The area’s construction sector, overall, looks healthy, in terms of growth. But some problems are percolating.
By one key metric — overall revenue growth — the region’s construction sector continues to blow past any signs of a slowdown. To wit: For the second straight year, the cumulative revenue growth of the region’s 50 largest contractors increased at least 15%.
In 2019, the top 50 posted a total of $6.45 billion in revenue, up 15.1% over $5.6 billion in 2018. That comes on top of 15.4% growth in 2018 over 2017. (To make the Top 50 Contractor list, companies must be based in the Business Observer’s coverage area, from Polk County south to Collier County. Companies must be in some type of contracting field: electrical, general construction, roofing and more. Data is self-submitted.)
Yet a deeper dive into the data reveals some potential pitfalls for the industry as it navigates a host of issues, from the rising costs of materials to labor challenges and shortages. And looming in the background: any potential impact of the coronavirus scare impacting communities and businesses worldwide.
One potential crack is in the total number of top 50 companies that posted year-over-year revenue gains. In 2018, there were 43 such companies. In 2019, that number fell to 33. That nugget leads to another potential crack: The top 50 is top-heavy, with the leading four companies — Manhattan Construction Group, Power Design, DeAngelis Diamond and Ripa & Associates — generating $3.28 billion in 2019 revenue. That’s more than half of the total revenue of all 50 companies.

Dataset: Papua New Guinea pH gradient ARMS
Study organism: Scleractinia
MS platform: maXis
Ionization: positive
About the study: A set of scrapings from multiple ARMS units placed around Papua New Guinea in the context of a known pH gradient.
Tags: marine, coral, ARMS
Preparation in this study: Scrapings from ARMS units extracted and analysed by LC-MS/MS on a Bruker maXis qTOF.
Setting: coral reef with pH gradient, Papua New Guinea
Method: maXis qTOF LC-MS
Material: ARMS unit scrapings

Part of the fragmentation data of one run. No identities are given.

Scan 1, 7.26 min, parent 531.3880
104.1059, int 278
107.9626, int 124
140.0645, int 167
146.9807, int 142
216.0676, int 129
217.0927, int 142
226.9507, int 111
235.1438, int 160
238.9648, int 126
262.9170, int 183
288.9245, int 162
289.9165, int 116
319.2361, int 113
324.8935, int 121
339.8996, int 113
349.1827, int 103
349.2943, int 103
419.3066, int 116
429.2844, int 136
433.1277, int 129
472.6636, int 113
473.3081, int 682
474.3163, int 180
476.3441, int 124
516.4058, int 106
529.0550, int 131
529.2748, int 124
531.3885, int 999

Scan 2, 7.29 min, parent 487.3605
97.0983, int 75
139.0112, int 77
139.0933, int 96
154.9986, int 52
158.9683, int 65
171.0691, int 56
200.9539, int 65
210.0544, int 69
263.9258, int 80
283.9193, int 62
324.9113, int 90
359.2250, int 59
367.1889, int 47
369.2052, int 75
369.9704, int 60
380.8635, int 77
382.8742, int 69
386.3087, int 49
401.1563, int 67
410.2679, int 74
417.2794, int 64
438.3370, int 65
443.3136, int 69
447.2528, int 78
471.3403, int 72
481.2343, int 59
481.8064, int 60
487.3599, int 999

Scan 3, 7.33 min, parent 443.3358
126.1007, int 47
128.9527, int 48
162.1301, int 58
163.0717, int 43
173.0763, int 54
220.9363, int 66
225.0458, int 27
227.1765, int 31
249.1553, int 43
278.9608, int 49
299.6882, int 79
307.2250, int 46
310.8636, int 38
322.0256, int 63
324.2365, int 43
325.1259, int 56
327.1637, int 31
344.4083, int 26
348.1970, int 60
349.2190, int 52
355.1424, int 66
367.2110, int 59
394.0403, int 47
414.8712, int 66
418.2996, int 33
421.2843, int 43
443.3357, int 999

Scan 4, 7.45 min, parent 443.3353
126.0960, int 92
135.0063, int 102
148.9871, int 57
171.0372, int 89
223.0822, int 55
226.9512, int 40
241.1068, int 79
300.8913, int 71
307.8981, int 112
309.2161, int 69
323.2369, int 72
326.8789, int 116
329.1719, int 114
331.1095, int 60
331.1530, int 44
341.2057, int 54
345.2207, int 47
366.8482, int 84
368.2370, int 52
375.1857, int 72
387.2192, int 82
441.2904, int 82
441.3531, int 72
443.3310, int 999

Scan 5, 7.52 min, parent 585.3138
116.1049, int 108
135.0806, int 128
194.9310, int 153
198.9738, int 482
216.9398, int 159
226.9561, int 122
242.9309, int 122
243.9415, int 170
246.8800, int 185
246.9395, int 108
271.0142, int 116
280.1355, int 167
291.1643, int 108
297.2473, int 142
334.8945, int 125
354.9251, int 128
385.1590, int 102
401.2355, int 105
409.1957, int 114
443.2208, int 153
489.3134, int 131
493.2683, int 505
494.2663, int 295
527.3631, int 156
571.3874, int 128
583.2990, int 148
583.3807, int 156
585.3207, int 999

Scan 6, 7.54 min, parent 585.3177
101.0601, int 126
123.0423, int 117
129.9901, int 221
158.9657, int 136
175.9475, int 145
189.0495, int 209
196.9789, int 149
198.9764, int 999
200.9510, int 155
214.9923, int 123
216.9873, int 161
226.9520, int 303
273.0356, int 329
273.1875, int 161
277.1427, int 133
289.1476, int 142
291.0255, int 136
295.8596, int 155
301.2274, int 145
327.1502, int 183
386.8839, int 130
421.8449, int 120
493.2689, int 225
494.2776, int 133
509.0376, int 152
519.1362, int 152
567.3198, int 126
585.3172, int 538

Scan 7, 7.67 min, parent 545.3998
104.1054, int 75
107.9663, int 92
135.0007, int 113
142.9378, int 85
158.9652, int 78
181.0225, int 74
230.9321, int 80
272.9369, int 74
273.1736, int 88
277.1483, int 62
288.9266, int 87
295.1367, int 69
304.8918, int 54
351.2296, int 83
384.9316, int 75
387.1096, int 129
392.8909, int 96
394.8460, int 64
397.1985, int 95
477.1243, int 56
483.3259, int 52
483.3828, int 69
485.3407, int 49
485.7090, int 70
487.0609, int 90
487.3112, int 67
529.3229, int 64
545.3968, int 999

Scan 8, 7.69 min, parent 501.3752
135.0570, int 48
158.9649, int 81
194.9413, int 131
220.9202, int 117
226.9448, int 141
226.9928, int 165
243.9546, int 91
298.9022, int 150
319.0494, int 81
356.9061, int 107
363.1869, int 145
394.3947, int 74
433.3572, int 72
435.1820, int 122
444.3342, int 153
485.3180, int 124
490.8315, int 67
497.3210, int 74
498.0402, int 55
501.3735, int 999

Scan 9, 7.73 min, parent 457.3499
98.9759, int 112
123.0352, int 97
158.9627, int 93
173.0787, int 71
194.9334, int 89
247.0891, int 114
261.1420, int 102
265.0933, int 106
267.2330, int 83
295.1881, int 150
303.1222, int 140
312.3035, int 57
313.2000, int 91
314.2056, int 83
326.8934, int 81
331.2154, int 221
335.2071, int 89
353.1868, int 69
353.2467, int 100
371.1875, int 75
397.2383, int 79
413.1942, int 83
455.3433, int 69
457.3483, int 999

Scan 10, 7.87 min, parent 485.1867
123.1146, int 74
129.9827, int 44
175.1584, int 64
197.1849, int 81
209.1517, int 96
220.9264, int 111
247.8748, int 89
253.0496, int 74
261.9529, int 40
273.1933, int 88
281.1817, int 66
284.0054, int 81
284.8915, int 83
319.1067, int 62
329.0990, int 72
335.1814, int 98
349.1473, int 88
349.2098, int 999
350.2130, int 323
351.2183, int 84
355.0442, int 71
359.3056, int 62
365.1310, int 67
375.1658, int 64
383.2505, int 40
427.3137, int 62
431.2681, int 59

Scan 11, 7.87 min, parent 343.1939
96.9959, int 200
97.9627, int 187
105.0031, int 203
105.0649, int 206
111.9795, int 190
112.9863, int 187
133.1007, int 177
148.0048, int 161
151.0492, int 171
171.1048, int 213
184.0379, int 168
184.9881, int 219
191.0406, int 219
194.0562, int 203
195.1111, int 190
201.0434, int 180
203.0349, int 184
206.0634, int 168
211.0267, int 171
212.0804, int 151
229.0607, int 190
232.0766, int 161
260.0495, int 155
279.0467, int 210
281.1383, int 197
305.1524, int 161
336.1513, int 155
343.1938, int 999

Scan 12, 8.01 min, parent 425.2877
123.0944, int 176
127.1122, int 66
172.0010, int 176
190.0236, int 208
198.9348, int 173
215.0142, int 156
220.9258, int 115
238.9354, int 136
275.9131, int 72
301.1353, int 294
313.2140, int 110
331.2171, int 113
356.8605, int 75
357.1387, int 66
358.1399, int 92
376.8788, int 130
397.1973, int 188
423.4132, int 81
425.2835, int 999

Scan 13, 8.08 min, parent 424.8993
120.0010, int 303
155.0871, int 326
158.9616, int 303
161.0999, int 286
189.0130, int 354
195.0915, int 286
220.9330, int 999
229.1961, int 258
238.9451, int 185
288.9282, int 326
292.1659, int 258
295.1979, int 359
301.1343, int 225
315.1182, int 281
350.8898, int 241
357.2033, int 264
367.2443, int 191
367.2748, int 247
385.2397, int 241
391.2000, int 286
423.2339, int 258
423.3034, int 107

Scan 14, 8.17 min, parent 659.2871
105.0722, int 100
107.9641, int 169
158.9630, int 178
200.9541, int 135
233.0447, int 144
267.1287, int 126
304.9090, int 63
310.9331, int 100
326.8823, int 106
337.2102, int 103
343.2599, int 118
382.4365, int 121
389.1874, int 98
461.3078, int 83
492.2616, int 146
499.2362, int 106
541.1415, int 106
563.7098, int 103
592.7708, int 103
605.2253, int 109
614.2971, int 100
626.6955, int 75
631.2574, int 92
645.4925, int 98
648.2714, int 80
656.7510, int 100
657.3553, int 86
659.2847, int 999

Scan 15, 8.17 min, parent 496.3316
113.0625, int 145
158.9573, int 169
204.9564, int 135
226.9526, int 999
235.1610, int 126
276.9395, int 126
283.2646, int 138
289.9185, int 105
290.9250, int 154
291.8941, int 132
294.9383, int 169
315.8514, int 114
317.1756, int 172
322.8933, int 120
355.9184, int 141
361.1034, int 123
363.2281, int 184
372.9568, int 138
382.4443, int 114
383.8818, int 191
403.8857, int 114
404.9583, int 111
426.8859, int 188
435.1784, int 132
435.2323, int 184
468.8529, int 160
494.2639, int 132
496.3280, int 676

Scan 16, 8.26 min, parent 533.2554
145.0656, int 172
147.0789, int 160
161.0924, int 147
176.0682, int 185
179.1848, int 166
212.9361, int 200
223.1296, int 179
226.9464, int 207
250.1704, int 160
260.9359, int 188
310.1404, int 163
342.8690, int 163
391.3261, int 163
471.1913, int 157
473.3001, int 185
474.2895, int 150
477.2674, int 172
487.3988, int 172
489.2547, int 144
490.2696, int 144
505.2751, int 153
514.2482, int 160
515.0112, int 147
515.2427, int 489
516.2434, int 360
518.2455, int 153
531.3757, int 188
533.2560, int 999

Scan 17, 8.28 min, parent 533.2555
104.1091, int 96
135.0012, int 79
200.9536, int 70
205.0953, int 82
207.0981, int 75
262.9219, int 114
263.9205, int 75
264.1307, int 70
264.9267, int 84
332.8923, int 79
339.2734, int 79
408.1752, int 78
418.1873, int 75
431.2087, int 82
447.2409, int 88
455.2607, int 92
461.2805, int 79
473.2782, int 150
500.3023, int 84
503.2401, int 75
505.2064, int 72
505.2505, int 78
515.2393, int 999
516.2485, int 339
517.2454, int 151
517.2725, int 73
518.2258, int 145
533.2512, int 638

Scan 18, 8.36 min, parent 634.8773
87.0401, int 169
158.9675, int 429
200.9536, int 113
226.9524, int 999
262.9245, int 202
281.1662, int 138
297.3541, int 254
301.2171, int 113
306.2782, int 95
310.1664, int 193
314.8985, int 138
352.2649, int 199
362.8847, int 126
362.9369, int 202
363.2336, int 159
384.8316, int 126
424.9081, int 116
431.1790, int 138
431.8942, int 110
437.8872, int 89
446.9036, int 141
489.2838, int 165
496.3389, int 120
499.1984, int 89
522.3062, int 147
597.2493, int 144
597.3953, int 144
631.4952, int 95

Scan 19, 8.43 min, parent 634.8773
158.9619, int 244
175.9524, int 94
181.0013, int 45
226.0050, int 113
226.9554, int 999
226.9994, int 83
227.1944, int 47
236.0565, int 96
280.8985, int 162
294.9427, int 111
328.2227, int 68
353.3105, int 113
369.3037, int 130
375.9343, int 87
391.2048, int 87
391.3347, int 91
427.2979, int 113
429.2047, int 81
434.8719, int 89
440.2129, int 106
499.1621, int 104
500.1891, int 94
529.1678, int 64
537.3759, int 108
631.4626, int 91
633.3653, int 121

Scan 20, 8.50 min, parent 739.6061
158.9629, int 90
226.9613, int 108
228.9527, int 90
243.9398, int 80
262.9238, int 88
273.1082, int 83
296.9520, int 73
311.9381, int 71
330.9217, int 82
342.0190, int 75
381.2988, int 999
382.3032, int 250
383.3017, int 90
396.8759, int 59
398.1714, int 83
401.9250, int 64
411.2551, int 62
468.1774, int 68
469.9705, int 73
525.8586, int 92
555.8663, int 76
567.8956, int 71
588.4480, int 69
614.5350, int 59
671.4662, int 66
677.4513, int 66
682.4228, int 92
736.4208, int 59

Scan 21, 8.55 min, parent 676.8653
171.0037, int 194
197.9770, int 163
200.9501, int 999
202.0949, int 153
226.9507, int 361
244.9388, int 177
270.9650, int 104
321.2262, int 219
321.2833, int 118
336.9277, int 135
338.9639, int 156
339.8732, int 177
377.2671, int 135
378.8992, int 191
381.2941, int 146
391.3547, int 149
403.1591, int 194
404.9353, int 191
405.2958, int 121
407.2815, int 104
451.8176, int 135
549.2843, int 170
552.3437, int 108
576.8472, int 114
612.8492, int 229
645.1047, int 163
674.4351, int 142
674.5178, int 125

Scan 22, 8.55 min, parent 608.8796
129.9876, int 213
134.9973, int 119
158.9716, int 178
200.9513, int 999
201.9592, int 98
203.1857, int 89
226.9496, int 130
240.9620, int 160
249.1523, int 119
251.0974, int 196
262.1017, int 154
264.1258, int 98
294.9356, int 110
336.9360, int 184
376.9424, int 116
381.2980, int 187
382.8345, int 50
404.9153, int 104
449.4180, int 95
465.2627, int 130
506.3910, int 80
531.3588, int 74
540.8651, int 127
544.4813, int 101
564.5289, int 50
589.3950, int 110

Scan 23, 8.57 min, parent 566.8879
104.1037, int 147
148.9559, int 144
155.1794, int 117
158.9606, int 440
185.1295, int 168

Of that top four, Naples-based Manhattan Construction isn’t only the biggest. It’s one of the fastest-growing, increasing revenue 70%, from $1.35 billion in 2018 to $1.94 billion last year. The firm has recently worked on some of Southwest Florida’s most notable projects, including the city of Naples Baker Park, the Luminary Hotel and parking garage in Fort Myers and Kalea Bay Tower. It has some 1,500 employees.
Outside of sales growth lies another big industry conundrum: the piercing labor shortage. Steve Cona, president and CEO of the Associated Builders and Contractors Florida Gulf Coast, based in Tampa, says of late the entire industry has seen “more of a crying for skilled labor.”
There are multiple reasons for the shortage, including lack of interest among younger potential employees. Several industry leaders worry the issue will only get worse in the next decade, as more people leave the industry. “Demand has not slowed down,” says Ryan Benson, principal with A Vernon Allen Builders in Naples, “and there’s not a new group of labor force available to accommodate the consistent high demand.”
At least contractors can take solace in one part of the shortage situation — that demand hasn’t slowed down.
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